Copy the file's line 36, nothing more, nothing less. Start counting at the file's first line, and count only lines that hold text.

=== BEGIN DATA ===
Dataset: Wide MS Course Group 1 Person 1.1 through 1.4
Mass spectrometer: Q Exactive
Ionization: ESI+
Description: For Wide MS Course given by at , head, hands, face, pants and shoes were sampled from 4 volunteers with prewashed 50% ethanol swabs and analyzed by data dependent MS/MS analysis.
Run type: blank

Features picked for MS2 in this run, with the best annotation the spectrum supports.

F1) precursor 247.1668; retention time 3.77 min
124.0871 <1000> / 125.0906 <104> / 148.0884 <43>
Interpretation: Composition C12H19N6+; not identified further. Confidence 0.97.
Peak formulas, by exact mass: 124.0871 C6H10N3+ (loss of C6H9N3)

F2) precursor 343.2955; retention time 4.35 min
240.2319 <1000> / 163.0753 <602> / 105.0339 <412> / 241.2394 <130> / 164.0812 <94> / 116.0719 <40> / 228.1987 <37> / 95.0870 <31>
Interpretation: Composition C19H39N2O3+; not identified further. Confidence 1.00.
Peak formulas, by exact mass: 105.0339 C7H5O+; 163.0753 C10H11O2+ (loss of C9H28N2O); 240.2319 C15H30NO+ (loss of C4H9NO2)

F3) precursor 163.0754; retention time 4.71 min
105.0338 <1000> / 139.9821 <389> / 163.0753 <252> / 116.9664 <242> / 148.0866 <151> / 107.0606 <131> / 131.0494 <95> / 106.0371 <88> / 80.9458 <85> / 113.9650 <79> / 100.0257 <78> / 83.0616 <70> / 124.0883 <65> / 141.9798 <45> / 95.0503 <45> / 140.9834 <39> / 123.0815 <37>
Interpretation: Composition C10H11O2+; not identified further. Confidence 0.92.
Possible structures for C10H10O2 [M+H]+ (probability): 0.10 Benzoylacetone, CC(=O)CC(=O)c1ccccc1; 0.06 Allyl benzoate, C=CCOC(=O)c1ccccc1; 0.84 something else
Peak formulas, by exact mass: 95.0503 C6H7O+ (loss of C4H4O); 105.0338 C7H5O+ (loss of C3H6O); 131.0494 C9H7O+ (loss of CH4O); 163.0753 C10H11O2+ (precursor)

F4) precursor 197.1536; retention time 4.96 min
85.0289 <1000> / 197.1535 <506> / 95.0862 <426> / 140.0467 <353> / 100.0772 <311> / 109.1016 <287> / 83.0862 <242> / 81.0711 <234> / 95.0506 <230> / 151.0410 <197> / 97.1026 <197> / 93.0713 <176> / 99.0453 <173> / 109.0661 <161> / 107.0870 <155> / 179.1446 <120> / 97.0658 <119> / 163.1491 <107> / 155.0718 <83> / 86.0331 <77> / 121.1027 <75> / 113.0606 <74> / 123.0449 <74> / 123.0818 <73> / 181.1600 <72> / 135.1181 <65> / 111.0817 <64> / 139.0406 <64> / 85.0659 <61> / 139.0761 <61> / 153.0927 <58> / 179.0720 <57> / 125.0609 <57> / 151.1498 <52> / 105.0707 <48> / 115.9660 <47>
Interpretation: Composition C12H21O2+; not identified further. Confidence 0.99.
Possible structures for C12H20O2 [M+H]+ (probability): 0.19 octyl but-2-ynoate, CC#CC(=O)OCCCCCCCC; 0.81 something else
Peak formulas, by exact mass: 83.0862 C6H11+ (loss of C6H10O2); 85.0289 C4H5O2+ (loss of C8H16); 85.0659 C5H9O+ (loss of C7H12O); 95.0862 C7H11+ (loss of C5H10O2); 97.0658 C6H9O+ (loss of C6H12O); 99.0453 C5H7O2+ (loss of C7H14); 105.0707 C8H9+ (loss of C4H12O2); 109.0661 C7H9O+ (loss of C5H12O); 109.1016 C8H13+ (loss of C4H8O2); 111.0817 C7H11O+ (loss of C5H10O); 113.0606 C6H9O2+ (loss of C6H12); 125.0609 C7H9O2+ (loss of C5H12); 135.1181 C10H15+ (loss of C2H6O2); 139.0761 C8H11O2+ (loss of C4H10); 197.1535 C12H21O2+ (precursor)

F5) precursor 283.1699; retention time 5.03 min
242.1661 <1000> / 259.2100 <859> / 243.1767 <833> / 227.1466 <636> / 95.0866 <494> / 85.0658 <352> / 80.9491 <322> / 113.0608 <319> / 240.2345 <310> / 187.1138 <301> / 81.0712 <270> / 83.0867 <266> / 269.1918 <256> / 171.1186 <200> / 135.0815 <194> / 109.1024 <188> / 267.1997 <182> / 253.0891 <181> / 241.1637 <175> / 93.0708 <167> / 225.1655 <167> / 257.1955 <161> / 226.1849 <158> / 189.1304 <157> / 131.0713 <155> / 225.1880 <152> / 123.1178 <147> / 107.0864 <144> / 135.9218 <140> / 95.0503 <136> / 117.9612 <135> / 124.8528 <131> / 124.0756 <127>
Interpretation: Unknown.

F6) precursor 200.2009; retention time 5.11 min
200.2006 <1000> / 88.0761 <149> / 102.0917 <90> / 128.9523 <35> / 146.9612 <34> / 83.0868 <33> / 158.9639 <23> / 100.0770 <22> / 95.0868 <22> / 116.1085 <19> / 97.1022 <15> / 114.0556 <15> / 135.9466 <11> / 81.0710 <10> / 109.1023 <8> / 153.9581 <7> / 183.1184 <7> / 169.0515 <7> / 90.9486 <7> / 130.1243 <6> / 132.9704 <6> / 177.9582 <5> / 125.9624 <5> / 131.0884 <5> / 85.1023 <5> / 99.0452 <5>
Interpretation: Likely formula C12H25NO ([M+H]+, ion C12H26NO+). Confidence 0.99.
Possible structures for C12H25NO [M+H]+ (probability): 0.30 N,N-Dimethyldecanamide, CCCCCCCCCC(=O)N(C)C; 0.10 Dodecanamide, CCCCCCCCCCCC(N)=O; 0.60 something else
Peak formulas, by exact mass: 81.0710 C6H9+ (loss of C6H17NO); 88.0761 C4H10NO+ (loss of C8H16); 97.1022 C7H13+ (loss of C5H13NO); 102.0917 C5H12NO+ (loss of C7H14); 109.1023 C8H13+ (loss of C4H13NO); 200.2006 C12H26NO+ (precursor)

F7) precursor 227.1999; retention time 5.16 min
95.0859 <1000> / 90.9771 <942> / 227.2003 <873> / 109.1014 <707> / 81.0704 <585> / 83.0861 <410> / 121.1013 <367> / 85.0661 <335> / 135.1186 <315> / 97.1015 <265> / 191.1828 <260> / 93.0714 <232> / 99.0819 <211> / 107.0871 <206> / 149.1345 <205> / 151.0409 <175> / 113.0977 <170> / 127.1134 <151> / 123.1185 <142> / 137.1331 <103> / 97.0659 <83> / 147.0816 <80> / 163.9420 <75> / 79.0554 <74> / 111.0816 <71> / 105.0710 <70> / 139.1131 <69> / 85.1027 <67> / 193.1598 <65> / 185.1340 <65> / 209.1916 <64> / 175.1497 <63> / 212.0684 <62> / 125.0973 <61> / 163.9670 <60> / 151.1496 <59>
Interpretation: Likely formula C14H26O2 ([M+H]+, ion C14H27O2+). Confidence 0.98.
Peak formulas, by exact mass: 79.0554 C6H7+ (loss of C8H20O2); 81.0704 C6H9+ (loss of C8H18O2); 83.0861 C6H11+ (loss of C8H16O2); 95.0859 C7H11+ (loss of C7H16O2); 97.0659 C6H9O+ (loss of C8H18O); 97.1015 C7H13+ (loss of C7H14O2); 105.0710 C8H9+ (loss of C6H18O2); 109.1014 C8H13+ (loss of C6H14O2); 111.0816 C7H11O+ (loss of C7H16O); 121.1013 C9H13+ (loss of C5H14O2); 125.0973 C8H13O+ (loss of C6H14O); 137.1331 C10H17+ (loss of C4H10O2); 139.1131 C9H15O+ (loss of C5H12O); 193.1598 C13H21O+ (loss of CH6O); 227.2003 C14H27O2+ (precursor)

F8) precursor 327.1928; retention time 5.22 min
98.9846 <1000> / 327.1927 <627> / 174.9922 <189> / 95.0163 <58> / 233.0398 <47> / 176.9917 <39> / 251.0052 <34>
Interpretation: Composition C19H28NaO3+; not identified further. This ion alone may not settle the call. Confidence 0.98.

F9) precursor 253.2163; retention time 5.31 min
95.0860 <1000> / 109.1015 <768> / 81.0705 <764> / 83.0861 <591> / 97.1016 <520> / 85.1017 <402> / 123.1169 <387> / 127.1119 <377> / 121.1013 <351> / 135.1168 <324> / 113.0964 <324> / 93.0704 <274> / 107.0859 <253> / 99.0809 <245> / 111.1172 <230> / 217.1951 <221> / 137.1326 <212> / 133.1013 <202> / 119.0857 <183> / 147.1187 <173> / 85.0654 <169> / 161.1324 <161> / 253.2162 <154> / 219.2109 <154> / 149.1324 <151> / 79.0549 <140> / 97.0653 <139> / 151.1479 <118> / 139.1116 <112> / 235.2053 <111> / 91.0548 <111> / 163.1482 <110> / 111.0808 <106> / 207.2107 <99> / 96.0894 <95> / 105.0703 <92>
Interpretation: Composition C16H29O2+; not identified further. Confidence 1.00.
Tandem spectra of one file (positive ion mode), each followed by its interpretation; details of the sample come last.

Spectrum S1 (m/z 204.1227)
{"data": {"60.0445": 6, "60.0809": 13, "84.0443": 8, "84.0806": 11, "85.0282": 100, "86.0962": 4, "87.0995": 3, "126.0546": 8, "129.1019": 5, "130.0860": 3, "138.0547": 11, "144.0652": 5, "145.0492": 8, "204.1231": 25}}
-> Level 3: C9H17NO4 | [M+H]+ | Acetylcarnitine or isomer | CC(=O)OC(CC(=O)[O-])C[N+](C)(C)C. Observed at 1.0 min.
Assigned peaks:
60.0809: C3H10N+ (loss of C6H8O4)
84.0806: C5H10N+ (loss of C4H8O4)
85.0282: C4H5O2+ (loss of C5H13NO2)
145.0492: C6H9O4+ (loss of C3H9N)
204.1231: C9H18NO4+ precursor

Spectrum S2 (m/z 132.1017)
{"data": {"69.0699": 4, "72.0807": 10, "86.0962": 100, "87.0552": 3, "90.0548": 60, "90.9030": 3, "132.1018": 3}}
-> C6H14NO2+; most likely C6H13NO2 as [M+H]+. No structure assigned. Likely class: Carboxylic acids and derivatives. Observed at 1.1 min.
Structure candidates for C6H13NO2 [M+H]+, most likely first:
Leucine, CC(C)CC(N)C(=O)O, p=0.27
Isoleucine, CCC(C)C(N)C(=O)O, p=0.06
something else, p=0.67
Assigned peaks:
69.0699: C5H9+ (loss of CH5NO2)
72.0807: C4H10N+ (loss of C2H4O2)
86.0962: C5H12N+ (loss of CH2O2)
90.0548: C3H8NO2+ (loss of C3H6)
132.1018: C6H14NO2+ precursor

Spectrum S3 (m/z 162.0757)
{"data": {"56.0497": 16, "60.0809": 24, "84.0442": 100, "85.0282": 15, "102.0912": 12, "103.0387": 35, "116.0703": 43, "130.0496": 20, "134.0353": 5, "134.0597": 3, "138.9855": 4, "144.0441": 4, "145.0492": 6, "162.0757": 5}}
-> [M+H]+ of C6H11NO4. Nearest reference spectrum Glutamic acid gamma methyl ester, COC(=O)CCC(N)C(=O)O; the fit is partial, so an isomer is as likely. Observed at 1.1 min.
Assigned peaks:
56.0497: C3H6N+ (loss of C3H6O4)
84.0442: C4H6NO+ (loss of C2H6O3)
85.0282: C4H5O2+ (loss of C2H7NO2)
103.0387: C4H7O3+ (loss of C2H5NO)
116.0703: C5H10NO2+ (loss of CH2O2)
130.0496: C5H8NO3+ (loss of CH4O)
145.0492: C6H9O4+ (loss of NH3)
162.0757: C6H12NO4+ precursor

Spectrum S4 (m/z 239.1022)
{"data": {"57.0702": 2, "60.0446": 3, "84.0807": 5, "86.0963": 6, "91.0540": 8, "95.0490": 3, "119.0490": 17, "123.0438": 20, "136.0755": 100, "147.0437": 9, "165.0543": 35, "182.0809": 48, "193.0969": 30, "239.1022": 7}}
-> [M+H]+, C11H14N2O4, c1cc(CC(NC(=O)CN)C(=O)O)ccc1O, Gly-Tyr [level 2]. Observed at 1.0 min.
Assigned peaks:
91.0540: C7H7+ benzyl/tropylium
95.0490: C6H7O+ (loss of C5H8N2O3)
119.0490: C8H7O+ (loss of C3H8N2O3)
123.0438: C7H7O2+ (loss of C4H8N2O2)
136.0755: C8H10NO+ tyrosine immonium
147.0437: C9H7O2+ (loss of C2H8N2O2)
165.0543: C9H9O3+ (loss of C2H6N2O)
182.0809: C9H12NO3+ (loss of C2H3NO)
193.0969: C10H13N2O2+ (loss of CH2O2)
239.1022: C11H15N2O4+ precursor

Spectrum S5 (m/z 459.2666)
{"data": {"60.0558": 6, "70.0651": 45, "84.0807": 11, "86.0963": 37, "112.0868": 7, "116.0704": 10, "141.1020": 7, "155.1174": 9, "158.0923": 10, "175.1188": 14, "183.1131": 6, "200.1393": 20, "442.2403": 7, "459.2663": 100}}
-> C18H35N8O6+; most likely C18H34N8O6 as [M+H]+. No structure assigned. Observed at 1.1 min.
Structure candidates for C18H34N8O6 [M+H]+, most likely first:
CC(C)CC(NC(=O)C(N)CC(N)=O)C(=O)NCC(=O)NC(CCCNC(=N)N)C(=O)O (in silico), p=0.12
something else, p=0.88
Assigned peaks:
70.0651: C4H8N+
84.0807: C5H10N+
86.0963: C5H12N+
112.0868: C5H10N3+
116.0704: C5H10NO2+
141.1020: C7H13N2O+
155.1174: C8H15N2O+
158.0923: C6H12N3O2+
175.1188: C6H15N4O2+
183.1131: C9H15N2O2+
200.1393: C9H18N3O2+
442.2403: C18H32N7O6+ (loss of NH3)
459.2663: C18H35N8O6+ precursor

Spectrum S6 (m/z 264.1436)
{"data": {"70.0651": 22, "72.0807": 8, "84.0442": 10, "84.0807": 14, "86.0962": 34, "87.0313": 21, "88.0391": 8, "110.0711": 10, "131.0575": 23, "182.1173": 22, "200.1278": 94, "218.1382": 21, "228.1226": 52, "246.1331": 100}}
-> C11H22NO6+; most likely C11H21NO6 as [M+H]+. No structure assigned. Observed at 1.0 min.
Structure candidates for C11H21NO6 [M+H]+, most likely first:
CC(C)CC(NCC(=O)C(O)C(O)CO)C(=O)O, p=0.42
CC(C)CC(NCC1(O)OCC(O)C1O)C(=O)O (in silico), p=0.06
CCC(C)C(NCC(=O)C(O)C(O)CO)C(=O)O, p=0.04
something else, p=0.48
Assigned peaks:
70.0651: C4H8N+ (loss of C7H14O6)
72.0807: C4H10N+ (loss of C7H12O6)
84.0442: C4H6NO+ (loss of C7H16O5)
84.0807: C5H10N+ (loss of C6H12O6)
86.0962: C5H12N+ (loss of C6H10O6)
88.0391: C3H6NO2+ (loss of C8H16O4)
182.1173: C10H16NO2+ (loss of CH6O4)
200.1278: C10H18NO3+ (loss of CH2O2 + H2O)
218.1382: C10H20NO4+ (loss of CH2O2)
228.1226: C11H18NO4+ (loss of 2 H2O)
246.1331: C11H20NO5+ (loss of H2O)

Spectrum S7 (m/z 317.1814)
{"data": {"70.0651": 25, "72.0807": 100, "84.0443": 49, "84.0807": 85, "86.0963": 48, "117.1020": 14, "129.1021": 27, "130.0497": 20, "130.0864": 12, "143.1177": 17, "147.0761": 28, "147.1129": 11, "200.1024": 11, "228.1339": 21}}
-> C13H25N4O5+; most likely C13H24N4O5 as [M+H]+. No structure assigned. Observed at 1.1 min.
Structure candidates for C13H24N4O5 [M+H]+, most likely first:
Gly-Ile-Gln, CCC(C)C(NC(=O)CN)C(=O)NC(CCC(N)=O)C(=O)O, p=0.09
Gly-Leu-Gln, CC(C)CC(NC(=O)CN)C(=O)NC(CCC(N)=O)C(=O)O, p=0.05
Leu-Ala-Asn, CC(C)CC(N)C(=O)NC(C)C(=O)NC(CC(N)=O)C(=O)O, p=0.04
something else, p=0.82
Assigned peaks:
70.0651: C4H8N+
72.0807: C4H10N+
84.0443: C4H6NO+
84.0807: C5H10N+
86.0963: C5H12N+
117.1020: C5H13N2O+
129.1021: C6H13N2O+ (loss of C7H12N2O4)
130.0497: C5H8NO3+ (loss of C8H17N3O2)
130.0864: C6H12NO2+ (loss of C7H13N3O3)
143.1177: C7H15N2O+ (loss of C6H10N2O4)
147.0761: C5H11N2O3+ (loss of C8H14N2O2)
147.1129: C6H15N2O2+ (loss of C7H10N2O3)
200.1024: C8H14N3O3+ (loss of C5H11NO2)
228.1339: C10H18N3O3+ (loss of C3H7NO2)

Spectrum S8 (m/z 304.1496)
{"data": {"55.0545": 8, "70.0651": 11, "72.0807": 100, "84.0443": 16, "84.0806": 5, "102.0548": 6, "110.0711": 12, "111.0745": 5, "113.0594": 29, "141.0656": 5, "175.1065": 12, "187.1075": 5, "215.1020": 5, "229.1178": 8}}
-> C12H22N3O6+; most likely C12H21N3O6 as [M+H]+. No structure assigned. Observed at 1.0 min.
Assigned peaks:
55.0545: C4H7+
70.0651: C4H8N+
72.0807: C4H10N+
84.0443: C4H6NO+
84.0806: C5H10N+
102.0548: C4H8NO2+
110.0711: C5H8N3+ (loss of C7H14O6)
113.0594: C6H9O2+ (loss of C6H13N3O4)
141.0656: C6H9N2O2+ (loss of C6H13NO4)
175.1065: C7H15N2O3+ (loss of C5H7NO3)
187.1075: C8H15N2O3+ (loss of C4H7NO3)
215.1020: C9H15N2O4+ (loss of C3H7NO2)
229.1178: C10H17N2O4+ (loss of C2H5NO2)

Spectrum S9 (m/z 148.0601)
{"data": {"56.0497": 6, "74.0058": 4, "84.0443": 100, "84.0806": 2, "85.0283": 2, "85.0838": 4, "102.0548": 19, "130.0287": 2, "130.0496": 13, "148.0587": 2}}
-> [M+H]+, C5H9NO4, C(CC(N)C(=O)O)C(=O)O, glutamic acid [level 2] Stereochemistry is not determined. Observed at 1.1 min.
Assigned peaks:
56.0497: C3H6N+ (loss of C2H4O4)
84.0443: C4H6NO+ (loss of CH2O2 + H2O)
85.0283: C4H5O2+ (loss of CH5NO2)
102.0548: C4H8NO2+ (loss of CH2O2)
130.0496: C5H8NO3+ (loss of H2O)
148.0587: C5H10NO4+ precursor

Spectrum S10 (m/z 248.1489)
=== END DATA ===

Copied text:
Peak formulas, by exact mass: 79.0554 C6H7+ (loss of C8H20O2); 81.0704 C6H9+ (loss of C8H18O2); 83.0861 C6H11+ (loss of C8H16O2); 95.0859 C7H11+ (loss of C7H16O2); 97.0659 C6H9O+ (loss of C8H18O); 97.1015 C7H13+ (loss of C7H14O2); 105.0710 C8H9+ (loss of C6H18O2); 109.1014 C8H13+ (loss of C6H14O2); 111.0816 C7H11O+ (loss of C7H16O); 121.1013 C9H13+ (loss of C5H14O2); 125.0973 C8H13O+ (loss of C6H14O); 137.1331 C10H17+ (loss of C4H10O2); 139.1131 C9H15O+ (loss of C5H12O); 193.1598 C13H21O+ (loss of CH6O); 227.2003 C14H27O2+ (precursor)